How will Germany’s golden generation be remembered?


After a dismal display at Euro 2000, Germany were in the gutter of international football. The infamous “German mentality” previously possessed by every incarnation, was now gone; the fear factor was no longer there.

Post 2000 Euros, the country’s football association, the DFB, were forced into a complete overhaul of youth football. In a collective decision, the DFB along with Bundesliga teams decided they would attempt to invest and place trust in the development of home grown players. They agreed that it was in Germany’s best interests to install a cohesive team philosophy, focusing on growing technically gifted players who could adapt and play in flexible systems.

The rebuilding process was clear for all to see. They quickly set about upgrading youth facilities, employing more coaches and putting trust in “smaller” players, who were once deemed not strong enough to compete physically. It was a long, arduous process with the reward, if done correctly, so fruitful.

A decade later the fruits of their labour began to emerge. Talents such as Mesut Ozil, Thomas Muller, Manuel Neuer and Sami Khedira were emerging out of the shadows. They were seen as the product as the new generation; the new Germany. With a manager in Joachim Low so evidently keen to blood young players on the international stage, there was a clear pathway for the players to walk.

Combining the perfect blend of youth and experience, with the likes of Bastian Schweinsteiger and Phillip Lahm taking the young players under their wings, Joachim Low now had a team the country could be proud of; a far cry from the team that rotted at the bottom of their group in Euro 2000.

However, football is a process; it takes time. Despite showing tactical and technical innovation during the 2010 South African World Cup, there was an acceptance that it came too soon. They were narrowly edged out in the semi-finals to eventual winners, Spain. Nevertheless, they went on to win the third place play off game, further evidence that the Germans were heading in the right direction. Thomas Muller also went on to grab the tournament’s Golden Boot as well as being awarded the best young player.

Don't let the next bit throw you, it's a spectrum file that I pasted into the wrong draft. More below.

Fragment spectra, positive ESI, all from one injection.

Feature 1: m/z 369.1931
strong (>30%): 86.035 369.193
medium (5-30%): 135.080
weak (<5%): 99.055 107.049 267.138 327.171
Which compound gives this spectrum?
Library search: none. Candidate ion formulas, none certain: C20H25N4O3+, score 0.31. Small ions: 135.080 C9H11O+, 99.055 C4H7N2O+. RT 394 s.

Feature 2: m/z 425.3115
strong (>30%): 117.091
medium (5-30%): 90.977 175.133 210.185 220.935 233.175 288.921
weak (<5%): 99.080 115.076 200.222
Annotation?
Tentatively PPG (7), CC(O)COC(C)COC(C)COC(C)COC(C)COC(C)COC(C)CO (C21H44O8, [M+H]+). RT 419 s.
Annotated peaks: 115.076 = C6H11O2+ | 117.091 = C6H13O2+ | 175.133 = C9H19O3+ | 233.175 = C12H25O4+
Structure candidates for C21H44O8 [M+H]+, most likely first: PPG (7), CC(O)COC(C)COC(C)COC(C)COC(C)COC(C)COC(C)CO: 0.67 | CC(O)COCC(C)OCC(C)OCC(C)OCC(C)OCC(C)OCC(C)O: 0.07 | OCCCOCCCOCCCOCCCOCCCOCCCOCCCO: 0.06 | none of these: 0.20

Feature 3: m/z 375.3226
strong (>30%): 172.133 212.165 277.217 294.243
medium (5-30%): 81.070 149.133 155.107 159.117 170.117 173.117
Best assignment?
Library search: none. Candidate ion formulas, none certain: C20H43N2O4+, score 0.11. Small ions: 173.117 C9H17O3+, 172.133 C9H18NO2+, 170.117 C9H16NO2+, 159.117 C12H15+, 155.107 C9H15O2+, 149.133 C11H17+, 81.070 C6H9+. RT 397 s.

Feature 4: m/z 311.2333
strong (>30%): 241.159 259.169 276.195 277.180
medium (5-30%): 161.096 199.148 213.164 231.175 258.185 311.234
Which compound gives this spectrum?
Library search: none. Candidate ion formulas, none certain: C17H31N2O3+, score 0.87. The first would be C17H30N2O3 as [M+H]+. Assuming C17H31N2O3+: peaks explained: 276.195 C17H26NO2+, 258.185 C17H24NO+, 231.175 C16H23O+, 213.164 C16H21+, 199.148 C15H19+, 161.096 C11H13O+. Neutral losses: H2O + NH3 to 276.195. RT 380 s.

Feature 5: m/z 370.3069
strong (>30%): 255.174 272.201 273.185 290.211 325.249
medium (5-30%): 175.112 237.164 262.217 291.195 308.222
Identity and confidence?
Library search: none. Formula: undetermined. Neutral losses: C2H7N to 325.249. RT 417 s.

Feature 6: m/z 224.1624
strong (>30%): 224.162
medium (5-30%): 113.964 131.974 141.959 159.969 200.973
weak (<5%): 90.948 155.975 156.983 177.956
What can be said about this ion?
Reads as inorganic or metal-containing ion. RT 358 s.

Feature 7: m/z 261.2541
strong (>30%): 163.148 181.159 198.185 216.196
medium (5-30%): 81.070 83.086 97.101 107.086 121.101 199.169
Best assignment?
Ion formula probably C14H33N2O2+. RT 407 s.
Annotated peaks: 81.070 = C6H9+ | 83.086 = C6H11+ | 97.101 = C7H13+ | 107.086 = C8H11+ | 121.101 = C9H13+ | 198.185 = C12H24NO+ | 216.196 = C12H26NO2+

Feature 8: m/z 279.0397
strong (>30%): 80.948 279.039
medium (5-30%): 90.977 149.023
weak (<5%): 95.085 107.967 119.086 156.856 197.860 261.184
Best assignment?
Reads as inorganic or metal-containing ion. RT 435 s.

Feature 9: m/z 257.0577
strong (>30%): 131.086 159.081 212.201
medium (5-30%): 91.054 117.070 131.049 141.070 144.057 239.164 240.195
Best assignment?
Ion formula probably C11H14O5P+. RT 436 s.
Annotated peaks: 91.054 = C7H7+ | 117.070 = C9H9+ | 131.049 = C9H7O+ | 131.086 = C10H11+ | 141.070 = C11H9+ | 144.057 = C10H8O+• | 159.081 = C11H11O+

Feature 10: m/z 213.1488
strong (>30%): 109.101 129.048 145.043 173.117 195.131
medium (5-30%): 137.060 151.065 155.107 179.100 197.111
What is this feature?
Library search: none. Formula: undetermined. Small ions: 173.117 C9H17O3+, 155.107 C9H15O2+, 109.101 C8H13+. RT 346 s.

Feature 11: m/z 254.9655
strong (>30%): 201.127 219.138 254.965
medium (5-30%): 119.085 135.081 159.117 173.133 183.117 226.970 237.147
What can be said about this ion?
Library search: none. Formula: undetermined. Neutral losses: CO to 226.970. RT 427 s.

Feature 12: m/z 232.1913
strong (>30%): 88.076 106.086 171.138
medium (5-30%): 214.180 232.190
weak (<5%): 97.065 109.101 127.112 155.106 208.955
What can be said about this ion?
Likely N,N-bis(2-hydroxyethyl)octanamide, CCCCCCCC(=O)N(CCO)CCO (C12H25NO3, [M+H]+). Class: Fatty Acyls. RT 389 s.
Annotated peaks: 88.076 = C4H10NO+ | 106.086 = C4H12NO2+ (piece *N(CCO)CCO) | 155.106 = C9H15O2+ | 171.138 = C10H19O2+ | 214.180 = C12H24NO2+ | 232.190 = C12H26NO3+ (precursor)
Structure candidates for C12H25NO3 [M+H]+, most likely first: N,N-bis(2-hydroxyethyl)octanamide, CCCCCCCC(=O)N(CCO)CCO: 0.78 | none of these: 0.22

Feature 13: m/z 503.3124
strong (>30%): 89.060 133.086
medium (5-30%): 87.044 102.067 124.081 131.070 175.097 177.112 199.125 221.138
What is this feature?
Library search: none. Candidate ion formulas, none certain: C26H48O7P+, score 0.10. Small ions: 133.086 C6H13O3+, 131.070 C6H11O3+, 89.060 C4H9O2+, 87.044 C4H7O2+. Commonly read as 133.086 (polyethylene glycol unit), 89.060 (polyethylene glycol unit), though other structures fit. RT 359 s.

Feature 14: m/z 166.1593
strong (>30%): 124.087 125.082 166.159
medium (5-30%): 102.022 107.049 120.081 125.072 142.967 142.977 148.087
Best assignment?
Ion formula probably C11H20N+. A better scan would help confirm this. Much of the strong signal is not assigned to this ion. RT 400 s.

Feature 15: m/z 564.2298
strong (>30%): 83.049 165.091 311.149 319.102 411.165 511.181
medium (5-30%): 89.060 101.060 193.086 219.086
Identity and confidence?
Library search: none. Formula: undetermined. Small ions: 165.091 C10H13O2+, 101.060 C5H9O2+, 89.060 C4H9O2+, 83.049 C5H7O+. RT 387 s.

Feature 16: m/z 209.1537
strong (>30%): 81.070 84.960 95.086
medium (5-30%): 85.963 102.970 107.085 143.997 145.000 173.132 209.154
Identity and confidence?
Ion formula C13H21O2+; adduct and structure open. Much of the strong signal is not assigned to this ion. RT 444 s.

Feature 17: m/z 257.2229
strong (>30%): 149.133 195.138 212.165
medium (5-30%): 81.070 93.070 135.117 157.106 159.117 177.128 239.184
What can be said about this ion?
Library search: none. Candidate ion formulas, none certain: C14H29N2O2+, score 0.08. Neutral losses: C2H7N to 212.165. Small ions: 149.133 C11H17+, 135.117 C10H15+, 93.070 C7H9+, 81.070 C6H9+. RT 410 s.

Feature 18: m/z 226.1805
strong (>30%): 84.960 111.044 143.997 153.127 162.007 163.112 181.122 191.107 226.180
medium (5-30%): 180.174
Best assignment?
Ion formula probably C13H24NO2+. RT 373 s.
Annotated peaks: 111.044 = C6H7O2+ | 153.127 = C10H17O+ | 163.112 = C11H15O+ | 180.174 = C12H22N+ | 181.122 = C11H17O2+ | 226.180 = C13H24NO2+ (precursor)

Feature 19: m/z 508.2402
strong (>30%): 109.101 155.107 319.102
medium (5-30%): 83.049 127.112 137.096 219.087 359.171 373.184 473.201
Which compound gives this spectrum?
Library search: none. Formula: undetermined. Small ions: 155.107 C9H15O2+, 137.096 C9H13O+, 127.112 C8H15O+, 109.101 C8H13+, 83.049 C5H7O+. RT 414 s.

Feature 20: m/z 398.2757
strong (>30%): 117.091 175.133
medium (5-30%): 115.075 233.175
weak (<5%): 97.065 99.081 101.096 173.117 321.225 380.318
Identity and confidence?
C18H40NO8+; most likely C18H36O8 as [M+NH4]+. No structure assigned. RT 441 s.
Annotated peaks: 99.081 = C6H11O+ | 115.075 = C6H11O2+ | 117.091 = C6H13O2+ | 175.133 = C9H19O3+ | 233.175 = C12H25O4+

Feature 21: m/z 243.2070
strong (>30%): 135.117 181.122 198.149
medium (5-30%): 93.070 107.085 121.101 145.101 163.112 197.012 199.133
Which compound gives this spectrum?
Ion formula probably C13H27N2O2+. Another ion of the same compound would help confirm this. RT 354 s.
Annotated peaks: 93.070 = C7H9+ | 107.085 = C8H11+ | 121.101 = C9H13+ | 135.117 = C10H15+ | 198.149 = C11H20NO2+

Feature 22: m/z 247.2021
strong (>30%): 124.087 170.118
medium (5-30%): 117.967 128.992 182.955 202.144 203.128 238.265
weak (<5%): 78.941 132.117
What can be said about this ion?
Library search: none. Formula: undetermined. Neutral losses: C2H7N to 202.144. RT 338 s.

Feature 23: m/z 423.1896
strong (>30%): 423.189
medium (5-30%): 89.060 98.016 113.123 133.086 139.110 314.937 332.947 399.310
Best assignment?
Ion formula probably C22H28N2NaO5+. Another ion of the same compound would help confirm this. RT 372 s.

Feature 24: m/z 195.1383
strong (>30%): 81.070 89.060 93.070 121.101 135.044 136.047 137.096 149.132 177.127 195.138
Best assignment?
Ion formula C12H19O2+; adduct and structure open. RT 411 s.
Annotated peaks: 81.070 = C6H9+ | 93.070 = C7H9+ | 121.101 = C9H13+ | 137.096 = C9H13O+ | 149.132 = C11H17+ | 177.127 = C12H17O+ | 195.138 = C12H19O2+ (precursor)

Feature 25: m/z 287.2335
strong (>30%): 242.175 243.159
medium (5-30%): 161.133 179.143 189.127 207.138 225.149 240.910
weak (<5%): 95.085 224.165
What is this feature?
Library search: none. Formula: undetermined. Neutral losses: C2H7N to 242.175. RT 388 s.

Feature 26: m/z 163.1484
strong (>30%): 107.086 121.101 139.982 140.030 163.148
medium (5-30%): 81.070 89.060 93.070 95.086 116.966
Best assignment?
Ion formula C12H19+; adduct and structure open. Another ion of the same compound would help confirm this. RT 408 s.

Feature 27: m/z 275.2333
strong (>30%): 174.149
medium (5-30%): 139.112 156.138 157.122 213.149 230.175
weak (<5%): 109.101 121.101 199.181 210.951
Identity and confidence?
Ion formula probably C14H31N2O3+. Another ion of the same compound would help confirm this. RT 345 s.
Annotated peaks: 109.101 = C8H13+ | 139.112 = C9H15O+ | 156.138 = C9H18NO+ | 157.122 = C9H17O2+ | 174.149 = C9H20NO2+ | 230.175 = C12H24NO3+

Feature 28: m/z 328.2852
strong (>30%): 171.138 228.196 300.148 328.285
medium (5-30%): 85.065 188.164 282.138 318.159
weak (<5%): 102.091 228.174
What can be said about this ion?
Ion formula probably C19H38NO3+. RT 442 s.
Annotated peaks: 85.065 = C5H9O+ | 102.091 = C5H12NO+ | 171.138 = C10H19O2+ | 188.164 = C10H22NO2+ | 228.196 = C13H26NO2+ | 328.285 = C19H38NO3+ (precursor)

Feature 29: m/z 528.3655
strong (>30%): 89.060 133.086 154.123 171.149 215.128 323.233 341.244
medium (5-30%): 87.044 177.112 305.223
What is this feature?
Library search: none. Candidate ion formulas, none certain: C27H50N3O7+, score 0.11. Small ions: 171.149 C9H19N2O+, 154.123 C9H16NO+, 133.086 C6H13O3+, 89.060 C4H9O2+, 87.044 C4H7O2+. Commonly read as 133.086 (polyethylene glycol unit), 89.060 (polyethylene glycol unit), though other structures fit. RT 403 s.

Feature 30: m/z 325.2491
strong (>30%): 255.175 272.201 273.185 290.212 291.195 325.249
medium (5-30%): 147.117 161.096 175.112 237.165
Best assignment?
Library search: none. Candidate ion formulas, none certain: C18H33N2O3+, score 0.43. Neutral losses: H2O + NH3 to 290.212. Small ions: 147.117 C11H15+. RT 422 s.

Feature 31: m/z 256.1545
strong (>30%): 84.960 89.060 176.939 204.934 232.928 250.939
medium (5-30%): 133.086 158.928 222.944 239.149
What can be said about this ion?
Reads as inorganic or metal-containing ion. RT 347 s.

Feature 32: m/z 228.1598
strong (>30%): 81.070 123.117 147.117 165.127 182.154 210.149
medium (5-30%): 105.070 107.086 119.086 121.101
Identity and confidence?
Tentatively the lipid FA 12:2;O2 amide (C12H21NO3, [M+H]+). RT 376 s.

Four years later, through continual growth and belief in the system, Joachim Low finally had built a team that was ready. Years of meticulous preparation and planning had been led to the 2014 World Cup in Brazil. The strong, almost invincible mentality had returned; so confident of reaching the end of the competition, the German Football Association booked hotels in Rio in the expectation of reaching the final before a ball was even kicked.

Thrashing Portugal 4-0 in their opening match, die Mannschaft looked polished. A slick, interchanging 4-2-3-1 system appeared where the team would suffocate the opposition through constant ball retention and dazzle them with their seamless rotation for 90 minutes. Germany appeared ruthless.

The belief that football is a team game was never so more evident. There were no luxury players and no players that were carried. They were a workmanlike team out of possession but mercurial with it. They would simply suck the life out of the opposition and establish superiority, however long it took.

An injury time winner from Mario Gotze, a product of the new German cycle, sealed the country’s fourth World Cup. In the 113th of minute of the match against Argentina, everything the DFB and the Bundesliga had been working for came down to that moment. The dominance and supremacy the German’s craved had finally happened.

Players who had been preparing for so long to reach their collective peak had become national heroes.

Football dominance can never be sustained for long periods though. As what happens in life, everything must come to an end. With international careers petering out including the key figures of Mesut Ozil, Jerome Boateng and Thomas Muller, Germany are now embarking on a new cycle.

Perhaps in the period between 2010 to 2016, some may argue that Germany could have had more silverware to show for than a World Cup trophy. Appearing in numerous semi-finals, Germany often faltered at the final hurdle. Yet, as players are now coming to the end on the international stage, they have helped a nation reach the pinnacle of football, whilst staying true to their principles throughout.

Image result for germany world cup winners

Image: The Mirror

One era may be over, but the start of a new one looks ever so bright. The now seemingly “old guard” have been trailblazers for the new Germany, mirroring modern society with technical flair and freedom to try express themselves. Players such as Leroy Sane and Leon Goretzka are now getting chances they might have not had under the previous regime, under the management that got embarrassed in Euro 2000.

The World Cup winners who lit up Brazil have been integral in moulding the way football could be played in the Germany. The technical ability and the fluid, evolving formations that had never been seen have opened the most hardened supporters eyes. As they set out to do all those years ago, Germany could now beat teams without having to rely on the “German mentality.”

With Joachim Low still at the helm and a tried and trusted system of bringing through youth, who would bet against Germany returning to former glory.


About Author

Football, Boxing and Cricket correspondent from Hampshire, covering southern sport. Editor and Head of Boxing at Prost International. Accreditated EFL & EPL journalist.

Comments are closed.